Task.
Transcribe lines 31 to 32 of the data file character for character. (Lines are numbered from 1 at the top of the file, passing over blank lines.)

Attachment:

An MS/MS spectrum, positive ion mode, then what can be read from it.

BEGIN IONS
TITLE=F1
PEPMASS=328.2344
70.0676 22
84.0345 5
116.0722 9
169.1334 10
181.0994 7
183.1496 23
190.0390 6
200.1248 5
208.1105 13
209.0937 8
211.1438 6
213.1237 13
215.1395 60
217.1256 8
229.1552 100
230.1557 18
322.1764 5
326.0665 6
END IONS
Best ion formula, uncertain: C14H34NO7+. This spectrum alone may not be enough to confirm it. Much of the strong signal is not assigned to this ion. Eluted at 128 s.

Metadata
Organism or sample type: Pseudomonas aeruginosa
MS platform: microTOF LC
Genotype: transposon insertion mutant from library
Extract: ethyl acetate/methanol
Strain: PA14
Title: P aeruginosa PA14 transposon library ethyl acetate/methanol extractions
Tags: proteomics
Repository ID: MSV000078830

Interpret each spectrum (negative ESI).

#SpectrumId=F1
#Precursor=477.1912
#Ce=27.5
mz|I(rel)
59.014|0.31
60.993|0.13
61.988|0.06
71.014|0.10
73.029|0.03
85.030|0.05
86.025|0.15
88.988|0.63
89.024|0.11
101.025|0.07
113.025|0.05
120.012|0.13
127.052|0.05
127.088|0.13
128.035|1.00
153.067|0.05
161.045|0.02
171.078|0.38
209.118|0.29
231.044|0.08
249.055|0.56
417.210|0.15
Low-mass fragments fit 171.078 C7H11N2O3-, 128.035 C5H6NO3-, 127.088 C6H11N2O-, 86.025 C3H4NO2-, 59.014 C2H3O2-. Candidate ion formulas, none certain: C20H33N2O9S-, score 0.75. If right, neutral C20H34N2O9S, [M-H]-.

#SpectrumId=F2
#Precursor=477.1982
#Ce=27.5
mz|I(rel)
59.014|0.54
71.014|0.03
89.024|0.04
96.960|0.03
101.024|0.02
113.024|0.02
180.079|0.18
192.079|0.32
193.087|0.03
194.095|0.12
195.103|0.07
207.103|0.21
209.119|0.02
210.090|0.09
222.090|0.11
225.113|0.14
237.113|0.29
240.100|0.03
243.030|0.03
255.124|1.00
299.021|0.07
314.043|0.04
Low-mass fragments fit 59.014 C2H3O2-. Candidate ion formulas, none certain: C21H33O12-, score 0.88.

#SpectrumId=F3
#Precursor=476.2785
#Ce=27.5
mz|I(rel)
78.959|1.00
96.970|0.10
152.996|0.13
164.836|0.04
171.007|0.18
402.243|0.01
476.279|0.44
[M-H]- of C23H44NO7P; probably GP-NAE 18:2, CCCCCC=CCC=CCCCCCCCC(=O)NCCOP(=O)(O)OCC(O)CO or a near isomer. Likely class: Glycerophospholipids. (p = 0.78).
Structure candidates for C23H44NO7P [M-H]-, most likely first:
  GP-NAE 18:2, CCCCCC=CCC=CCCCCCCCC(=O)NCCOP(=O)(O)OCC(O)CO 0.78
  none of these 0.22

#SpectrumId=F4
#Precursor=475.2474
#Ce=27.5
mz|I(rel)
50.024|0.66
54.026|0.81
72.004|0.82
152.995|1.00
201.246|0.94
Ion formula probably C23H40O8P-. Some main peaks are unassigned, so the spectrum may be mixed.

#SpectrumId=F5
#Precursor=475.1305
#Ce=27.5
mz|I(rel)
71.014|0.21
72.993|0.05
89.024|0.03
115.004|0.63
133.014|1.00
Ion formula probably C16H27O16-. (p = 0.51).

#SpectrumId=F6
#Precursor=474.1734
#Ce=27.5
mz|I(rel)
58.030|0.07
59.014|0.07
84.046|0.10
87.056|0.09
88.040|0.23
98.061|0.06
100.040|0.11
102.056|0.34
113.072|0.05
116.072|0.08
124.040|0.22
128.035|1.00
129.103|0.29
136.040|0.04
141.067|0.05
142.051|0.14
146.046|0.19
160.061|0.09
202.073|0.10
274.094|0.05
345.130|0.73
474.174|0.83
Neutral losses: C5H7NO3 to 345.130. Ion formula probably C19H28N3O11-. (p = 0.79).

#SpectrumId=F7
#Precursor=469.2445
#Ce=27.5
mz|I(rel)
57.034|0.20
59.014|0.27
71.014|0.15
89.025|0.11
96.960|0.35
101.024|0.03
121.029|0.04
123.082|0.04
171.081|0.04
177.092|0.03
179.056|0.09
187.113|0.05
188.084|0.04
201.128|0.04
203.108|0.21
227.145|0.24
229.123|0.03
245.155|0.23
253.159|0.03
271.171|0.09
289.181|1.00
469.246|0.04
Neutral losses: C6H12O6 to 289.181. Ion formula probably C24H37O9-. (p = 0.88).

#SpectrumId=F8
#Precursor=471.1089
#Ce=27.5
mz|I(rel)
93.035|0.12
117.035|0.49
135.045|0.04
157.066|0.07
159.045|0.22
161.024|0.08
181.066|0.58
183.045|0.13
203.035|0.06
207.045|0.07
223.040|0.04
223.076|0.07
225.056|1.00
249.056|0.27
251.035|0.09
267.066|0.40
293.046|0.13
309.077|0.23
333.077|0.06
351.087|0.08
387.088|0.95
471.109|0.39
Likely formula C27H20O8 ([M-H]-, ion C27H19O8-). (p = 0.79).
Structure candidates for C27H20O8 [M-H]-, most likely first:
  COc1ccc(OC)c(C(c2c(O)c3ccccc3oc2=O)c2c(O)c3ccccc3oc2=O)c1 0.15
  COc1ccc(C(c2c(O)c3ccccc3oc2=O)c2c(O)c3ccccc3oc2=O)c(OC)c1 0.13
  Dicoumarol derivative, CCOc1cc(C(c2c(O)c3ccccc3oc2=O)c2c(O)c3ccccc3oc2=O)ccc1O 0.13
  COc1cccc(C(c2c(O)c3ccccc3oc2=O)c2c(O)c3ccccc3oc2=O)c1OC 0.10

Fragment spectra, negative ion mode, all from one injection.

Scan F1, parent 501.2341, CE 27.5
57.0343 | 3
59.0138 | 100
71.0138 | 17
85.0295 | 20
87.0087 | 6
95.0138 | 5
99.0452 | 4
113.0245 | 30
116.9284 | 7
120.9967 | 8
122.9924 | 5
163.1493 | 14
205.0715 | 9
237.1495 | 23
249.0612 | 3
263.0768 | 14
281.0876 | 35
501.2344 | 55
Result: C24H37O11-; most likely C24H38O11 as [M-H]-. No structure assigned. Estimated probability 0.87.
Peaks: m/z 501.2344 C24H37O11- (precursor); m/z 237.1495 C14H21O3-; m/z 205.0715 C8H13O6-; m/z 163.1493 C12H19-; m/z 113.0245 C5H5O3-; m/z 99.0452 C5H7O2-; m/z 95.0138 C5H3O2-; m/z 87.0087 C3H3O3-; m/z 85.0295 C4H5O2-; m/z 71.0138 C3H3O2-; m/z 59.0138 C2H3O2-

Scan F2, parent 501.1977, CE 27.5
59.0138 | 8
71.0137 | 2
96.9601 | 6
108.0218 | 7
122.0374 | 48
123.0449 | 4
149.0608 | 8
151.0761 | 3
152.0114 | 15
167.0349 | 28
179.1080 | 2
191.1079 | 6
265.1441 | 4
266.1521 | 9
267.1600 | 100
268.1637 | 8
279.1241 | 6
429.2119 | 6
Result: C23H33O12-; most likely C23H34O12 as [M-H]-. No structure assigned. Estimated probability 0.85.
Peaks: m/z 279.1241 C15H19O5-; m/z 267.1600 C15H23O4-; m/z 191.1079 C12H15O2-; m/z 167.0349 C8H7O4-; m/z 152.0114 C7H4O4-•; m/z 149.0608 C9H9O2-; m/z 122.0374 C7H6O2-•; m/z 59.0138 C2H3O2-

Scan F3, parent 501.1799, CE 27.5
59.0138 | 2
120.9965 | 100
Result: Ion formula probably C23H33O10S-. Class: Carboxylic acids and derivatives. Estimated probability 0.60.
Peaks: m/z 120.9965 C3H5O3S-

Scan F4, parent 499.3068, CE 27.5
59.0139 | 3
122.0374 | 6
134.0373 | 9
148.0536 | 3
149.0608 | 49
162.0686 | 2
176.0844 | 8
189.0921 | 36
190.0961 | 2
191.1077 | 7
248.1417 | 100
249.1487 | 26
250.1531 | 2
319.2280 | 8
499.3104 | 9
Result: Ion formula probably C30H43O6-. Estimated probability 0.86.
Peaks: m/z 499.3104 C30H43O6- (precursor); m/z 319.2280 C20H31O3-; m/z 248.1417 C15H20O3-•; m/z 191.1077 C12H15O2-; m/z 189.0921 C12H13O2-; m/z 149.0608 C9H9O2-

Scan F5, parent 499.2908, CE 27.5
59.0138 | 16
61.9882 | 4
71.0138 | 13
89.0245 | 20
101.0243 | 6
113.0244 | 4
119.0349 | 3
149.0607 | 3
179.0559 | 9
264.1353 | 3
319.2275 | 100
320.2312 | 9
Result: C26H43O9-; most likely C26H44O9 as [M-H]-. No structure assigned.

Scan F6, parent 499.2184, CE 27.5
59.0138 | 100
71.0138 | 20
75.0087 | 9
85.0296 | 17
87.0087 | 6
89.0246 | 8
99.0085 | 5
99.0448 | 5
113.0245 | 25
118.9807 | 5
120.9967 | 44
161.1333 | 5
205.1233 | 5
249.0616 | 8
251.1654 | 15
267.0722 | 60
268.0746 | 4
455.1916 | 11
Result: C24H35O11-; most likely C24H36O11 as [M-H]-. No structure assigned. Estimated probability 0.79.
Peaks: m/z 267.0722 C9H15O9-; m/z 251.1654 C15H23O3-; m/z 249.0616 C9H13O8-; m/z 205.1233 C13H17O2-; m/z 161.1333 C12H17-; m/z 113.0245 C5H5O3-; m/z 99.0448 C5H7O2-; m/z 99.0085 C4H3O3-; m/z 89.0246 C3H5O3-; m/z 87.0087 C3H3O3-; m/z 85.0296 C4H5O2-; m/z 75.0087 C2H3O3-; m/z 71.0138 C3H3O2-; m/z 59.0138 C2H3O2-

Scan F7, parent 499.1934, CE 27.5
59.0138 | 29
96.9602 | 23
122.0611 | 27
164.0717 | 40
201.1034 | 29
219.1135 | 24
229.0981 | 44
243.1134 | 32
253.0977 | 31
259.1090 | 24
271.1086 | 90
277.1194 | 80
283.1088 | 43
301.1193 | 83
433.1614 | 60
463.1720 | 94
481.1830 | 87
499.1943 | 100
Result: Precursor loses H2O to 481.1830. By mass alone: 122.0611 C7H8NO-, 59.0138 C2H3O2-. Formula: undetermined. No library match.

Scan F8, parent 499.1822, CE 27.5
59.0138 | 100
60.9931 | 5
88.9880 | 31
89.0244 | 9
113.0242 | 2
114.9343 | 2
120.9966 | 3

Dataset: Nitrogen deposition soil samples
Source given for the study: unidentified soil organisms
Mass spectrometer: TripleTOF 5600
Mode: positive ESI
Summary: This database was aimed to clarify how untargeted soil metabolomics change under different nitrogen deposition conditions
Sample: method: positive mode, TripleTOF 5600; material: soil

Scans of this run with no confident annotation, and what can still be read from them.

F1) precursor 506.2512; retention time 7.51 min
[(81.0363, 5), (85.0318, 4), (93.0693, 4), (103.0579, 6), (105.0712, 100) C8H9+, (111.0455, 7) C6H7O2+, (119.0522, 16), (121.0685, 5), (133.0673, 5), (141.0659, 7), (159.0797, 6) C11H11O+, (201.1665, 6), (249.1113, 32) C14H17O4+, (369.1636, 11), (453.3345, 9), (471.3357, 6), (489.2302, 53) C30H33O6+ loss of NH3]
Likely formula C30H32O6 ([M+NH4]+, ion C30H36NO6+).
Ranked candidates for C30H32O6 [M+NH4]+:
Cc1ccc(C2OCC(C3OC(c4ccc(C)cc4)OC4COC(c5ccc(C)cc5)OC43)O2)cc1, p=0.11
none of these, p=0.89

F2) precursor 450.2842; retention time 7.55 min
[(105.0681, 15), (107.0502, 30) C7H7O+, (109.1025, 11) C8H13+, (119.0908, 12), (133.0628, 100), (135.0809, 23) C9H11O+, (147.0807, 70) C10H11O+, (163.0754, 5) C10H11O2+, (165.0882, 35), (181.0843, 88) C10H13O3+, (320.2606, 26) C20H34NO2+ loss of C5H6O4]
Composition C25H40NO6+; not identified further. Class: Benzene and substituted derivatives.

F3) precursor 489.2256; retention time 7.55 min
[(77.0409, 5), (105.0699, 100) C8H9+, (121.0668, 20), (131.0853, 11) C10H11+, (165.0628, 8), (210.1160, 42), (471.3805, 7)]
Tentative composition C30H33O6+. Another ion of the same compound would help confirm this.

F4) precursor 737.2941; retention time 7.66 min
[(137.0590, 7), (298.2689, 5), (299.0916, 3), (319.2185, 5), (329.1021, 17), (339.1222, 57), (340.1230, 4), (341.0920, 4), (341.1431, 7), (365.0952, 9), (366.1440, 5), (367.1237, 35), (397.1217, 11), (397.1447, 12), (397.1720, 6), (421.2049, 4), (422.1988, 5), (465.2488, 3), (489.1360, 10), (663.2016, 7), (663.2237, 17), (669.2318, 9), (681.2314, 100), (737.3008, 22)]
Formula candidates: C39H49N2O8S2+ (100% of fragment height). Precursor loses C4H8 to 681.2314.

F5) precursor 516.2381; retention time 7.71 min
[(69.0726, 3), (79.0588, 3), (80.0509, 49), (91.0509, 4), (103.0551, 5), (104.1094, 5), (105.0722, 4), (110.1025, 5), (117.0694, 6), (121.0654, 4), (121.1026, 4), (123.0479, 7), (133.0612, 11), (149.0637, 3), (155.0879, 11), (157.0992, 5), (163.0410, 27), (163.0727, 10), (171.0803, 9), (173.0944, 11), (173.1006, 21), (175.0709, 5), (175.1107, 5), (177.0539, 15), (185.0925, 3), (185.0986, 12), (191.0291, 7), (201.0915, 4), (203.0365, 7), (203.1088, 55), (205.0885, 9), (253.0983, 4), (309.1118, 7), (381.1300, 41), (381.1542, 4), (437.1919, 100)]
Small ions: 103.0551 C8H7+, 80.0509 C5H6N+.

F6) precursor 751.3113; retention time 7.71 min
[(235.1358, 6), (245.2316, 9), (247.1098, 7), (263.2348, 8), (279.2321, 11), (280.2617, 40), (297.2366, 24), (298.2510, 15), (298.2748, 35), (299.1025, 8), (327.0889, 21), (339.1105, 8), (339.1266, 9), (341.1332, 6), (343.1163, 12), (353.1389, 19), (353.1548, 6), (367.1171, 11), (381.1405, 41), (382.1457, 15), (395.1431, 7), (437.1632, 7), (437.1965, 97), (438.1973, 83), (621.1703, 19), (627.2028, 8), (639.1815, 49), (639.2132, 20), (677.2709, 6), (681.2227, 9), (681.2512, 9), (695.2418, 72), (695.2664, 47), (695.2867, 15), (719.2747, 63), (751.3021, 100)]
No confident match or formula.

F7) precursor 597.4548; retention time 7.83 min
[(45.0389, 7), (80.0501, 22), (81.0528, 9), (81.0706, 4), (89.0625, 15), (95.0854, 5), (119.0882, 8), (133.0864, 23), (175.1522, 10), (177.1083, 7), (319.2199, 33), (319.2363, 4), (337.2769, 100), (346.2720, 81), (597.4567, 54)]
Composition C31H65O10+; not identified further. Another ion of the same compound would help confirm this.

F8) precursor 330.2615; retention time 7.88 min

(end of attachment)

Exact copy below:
Title: P aeruginosa PA14 transposon library ethyl acetate/methanol extractions
Tags: proteomics